Sunday, September 21, 2008

Long Term and Short Term

The following article appeared in Business Week magazine recently. I tried to write to them, but their website did not work for me. Here's the link to the original article.

Here's the text.


(It was called "Short-term Thinking May Be A Saver's Best Friend" in the print version)

Financial planners often suggest clients figure out how much they'll need to retire and save toward that huge number. Utpal "Paul" Dholakia, associate professor of management at Houston's Rice University, thinks people would do better to think about how much they'll save next month. A paper he co-wrote with Leona Tam of Old Dominion University found that those who planned savings for the next month did far better than those who tried to plan further out. In one experiment, people said they'd save an average $287 next month but saved $440. When asked to plan ahead four months, they said they'd save an average $946, but put aside just $123. Amy Feldman spoke with Dholakia.

Did the results surprise you? We were shocked. How can someone tell you they will save $1,000 and then only save $100? It's a gross misprediction of behavior.

So we're better off trying to save for next month than next year? That's it. Don't plan in advance because it makes you overoptimistic. You think: "I might get a windfall or a raise." And not only do people who give a savings estimate for four months from now estimate too high but they become more risk-seeking.

Is this just an American problem? We're working with colleagues in China and Korea to see if this translates. In Korea, the young are Westernized, so we think [their behavior] will look like that of Americans.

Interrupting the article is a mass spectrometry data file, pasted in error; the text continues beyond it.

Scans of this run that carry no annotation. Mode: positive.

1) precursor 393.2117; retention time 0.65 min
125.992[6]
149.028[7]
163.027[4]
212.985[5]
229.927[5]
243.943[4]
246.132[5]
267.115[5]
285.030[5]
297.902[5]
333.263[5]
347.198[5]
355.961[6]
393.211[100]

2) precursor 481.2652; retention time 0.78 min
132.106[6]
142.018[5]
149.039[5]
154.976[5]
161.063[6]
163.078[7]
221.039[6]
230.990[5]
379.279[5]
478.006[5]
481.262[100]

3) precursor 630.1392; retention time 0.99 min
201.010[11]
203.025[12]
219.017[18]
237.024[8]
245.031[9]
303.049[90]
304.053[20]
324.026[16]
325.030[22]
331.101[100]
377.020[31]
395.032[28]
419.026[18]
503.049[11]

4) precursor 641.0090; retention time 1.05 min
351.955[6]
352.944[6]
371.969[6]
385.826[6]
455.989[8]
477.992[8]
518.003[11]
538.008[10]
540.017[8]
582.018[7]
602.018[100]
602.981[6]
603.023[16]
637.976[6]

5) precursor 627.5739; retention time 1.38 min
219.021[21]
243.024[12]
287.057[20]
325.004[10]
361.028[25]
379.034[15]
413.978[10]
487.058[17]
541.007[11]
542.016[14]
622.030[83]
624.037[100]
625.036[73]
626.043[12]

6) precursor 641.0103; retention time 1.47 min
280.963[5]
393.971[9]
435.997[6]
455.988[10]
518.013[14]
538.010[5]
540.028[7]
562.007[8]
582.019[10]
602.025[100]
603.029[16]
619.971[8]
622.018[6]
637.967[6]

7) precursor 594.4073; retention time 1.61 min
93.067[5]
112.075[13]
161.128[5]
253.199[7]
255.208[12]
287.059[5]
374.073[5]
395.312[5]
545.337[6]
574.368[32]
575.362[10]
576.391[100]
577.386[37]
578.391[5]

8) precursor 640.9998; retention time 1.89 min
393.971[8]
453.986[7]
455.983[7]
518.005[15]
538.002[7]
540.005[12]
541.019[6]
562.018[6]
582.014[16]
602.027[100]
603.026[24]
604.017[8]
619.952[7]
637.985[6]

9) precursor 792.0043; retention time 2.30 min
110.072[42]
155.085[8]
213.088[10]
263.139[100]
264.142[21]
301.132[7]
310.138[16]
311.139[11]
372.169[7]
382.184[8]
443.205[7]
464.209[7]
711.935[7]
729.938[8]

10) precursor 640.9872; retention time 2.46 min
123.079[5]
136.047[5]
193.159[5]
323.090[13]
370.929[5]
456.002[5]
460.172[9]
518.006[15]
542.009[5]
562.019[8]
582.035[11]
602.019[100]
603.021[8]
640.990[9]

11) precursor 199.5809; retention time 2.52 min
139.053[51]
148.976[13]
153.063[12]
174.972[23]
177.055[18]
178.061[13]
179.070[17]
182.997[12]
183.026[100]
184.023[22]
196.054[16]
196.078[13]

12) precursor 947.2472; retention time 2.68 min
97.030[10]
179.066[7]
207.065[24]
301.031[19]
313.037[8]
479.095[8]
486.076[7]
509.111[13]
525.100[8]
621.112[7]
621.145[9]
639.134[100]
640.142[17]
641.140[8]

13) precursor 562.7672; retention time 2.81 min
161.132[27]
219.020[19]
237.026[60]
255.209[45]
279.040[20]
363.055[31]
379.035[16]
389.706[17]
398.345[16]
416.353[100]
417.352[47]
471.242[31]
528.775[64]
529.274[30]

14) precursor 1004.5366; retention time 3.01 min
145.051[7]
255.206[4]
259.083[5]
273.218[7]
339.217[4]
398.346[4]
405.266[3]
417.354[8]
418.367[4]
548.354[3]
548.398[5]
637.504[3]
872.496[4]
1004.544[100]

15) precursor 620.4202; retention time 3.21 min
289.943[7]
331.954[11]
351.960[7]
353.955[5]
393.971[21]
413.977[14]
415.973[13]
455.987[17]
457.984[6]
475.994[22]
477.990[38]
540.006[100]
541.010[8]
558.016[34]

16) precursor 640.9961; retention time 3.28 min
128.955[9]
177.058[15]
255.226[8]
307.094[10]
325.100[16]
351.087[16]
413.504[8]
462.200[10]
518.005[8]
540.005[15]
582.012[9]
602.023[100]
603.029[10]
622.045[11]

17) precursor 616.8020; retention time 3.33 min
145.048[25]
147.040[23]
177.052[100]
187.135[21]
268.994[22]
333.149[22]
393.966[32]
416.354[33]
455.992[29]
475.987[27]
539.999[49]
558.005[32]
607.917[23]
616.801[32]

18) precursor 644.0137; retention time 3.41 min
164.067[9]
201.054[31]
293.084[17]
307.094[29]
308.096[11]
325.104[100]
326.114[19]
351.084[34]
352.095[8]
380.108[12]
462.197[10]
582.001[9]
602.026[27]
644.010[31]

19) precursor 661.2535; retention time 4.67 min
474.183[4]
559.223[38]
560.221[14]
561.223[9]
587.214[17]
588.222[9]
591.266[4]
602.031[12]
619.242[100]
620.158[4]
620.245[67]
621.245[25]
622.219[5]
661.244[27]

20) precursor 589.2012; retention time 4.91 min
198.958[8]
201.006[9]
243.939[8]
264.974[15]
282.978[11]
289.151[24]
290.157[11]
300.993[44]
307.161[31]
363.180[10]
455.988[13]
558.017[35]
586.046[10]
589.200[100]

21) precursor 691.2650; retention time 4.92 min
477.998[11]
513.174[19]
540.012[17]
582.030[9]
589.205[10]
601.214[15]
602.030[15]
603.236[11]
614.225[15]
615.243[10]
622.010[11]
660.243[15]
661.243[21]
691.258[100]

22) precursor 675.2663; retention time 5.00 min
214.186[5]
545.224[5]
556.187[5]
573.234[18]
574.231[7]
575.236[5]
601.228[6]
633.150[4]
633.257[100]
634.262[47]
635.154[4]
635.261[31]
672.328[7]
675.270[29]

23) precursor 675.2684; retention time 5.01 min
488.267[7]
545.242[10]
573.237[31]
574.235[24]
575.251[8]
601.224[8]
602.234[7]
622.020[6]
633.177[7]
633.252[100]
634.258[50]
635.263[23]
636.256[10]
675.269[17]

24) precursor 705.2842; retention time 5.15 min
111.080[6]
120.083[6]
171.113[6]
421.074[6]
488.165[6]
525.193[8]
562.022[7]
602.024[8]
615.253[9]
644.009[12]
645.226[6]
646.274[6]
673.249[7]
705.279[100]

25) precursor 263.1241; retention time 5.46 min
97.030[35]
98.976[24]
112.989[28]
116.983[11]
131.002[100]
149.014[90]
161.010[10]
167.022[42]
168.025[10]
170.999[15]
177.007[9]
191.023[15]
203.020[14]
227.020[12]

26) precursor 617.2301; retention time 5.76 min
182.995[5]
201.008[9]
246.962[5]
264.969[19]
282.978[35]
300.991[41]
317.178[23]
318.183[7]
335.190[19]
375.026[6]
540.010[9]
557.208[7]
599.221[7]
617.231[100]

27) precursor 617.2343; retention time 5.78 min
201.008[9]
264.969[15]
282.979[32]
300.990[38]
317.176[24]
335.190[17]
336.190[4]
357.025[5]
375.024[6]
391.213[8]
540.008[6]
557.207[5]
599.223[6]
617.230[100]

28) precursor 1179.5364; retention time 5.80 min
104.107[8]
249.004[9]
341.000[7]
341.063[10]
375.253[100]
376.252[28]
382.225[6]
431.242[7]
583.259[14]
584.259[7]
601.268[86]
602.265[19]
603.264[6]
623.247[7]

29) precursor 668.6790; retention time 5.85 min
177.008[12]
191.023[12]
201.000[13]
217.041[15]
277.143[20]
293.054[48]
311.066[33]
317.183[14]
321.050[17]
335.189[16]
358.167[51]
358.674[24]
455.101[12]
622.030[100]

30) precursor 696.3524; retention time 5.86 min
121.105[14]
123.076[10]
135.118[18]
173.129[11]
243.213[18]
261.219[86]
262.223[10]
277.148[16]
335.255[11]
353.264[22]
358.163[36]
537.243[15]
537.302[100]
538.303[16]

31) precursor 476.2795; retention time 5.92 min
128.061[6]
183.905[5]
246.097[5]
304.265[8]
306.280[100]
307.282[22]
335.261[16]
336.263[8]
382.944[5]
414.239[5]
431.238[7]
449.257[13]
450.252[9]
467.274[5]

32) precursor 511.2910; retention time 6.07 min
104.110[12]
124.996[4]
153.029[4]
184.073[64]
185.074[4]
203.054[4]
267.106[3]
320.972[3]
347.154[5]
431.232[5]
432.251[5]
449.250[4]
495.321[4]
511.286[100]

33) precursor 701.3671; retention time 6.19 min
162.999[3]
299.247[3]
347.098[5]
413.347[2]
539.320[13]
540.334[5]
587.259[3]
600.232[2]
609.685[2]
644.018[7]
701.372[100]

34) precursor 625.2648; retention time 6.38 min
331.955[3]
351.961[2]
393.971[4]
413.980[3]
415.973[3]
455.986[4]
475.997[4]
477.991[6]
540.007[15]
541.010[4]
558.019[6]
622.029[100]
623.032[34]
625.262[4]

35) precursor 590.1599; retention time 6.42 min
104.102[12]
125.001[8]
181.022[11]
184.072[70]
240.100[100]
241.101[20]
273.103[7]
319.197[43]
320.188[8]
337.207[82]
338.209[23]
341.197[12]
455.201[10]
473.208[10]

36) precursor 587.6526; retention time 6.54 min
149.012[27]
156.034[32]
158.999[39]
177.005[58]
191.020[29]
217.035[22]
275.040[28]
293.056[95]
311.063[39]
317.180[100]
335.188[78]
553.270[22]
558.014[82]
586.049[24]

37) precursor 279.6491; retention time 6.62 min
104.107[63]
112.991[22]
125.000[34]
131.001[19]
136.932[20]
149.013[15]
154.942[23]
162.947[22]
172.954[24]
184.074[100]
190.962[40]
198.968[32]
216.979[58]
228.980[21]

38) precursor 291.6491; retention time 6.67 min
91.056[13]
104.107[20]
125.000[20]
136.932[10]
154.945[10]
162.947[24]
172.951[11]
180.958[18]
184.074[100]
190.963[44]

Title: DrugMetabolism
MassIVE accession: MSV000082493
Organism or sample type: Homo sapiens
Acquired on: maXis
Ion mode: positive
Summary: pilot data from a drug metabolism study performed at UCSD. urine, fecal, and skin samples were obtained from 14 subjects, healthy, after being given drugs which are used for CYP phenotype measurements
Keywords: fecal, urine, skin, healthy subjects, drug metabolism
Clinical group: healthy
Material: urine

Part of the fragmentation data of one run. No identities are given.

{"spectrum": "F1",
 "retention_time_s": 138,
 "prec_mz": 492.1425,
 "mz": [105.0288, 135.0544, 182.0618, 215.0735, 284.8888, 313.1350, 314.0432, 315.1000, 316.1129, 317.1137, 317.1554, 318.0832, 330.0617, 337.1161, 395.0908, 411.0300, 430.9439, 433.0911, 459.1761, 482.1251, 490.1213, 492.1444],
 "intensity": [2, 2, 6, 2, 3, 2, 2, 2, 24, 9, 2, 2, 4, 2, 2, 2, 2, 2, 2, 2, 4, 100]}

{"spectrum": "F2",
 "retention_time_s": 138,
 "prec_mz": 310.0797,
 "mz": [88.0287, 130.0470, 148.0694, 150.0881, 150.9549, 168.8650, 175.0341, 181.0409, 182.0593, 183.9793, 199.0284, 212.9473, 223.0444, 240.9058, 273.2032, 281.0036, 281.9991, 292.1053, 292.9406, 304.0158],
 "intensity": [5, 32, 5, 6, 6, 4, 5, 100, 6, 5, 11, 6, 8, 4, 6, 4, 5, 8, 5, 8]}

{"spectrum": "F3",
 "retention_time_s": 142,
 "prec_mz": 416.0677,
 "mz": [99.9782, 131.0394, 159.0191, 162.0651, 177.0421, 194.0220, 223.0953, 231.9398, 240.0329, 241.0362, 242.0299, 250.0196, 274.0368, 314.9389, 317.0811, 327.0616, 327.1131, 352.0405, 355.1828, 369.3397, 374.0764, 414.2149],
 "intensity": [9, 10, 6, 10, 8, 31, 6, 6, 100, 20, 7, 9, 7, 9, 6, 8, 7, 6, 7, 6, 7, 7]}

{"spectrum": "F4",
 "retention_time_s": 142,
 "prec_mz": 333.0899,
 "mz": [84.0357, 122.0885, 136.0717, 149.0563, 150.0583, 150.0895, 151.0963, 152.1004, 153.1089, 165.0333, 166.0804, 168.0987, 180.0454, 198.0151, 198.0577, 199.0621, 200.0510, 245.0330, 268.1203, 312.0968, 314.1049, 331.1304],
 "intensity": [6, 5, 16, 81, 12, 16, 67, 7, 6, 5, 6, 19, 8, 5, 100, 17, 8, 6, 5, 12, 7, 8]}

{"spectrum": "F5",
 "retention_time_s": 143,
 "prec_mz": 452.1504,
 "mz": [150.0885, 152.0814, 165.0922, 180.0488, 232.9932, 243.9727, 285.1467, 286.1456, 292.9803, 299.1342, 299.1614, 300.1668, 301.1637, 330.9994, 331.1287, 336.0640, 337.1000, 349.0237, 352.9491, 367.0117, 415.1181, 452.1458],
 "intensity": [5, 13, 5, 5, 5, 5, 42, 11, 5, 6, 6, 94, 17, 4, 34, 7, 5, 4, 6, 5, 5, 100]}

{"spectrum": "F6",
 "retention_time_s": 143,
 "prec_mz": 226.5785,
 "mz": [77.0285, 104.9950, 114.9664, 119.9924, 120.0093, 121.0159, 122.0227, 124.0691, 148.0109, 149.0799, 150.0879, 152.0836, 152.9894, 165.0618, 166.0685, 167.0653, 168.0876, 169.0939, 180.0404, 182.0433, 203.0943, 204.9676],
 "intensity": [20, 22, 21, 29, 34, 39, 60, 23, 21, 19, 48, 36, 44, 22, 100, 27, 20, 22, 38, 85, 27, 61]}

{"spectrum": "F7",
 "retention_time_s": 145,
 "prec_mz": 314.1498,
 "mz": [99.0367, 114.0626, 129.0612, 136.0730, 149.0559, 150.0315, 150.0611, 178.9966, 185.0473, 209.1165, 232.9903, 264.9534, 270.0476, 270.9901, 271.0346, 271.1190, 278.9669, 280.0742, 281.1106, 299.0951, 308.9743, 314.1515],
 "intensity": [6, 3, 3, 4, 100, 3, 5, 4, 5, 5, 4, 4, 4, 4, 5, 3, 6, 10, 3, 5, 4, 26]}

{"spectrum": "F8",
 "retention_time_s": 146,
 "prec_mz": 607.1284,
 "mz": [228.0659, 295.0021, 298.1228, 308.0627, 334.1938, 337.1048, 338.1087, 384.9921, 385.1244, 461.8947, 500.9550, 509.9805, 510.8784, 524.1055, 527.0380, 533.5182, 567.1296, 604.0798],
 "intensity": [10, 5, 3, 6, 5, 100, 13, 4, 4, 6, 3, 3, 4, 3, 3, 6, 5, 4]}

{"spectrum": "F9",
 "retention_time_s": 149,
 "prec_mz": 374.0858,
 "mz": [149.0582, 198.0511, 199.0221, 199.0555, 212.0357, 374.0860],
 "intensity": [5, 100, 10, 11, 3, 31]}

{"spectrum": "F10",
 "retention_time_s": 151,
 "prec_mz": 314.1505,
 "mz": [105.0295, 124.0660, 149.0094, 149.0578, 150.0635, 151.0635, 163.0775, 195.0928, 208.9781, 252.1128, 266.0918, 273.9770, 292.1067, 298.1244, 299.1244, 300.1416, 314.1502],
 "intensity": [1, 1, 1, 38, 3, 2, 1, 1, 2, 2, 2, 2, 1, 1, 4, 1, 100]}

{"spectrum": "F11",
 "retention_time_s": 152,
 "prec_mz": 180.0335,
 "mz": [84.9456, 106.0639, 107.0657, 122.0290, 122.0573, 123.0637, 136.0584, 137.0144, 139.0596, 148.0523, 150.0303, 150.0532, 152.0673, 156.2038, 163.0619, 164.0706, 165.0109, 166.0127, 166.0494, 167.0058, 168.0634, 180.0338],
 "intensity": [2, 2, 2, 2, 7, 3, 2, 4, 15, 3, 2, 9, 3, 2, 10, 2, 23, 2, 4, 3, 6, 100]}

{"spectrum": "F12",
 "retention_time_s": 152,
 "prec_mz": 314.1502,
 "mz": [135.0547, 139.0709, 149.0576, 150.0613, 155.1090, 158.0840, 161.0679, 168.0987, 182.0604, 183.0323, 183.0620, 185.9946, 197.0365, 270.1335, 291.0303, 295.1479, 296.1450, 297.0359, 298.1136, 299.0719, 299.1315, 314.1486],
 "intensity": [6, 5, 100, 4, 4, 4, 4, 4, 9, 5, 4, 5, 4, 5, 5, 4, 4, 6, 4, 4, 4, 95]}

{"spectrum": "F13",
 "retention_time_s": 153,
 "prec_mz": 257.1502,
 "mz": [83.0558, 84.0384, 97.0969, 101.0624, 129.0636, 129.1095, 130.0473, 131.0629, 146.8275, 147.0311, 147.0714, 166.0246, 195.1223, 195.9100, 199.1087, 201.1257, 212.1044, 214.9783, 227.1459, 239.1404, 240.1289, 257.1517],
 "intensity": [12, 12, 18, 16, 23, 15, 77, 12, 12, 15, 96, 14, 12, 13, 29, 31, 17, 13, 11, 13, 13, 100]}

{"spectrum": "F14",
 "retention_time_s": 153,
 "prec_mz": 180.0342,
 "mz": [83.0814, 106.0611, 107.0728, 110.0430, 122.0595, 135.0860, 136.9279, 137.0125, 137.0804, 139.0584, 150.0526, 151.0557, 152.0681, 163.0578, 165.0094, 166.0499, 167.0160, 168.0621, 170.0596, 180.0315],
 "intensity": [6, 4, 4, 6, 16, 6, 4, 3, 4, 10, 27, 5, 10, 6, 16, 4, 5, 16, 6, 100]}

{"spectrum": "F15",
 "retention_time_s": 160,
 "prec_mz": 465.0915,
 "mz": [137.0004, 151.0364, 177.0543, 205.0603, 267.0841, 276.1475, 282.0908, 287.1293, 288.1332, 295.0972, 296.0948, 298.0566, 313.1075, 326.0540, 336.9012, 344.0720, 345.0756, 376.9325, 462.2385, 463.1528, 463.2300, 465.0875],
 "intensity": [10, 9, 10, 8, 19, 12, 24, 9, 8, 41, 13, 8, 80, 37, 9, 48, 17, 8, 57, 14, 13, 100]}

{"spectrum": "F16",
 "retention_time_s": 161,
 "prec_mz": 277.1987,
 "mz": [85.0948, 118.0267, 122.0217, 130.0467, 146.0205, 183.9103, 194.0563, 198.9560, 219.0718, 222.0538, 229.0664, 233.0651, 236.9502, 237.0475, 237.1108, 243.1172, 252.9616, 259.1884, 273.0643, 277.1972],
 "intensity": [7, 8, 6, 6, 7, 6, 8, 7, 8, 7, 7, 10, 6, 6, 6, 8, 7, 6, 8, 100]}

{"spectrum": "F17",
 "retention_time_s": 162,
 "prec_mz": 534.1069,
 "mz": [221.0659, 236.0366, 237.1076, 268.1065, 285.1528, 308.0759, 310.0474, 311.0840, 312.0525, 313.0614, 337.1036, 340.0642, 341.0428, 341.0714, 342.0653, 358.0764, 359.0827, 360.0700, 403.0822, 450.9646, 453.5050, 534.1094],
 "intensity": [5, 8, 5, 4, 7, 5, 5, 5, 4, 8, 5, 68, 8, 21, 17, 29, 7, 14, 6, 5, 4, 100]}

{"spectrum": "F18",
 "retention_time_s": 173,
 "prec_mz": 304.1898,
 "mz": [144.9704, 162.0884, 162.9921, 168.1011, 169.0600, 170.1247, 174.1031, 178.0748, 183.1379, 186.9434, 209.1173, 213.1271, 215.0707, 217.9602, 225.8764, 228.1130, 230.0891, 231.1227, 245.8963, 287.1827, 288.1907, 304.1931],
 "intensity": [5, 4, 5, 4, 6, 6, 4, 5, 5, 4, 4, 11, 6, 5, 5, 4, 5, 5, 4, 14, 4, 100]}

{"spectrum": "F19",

So here's what I think.

1. The original headline was misleading. It is not about short term thinking. It is purely about decision making and action planing.

2. People use the words forecast and plan interchangeably, but they are different animals. In essence, the short-term savers had a forecast and a near-term action plan. The long-term people had a forecast, but they did not define a path to get there, so they had no plan. In fact, it probably wasn't even a forecast or prediction really, more like a vision. A vision without a defined path for achieving it, including near-term action, is worthless.

3. I can't imagine why the researchers were shocked. Really it's project management 101.

4. I don't disagree that people may hope for a windfall, or take more risk-seeking behavior without a near-term plan. Fundamentally, however, I believe the lack of accountability is the fatal flaw. A numerical plan without a defined set of actions or milestones goes nowhere.

5. Long term thinking sets the context. Planning lays out the path. Budgets tell you what the next step is. Without a long term view of where you are trying to get, you do not know how much to save next month, and also you may lose motivation, (forgetting that you're saving the money for that new car). For people's personal budget, monthly time horizons tend to be best because people typically budget and live on a monthly basis.

I suspect that the researchers understand these things, but the reporters had only a few words to try to condense it. Then they missed the point. Too bad.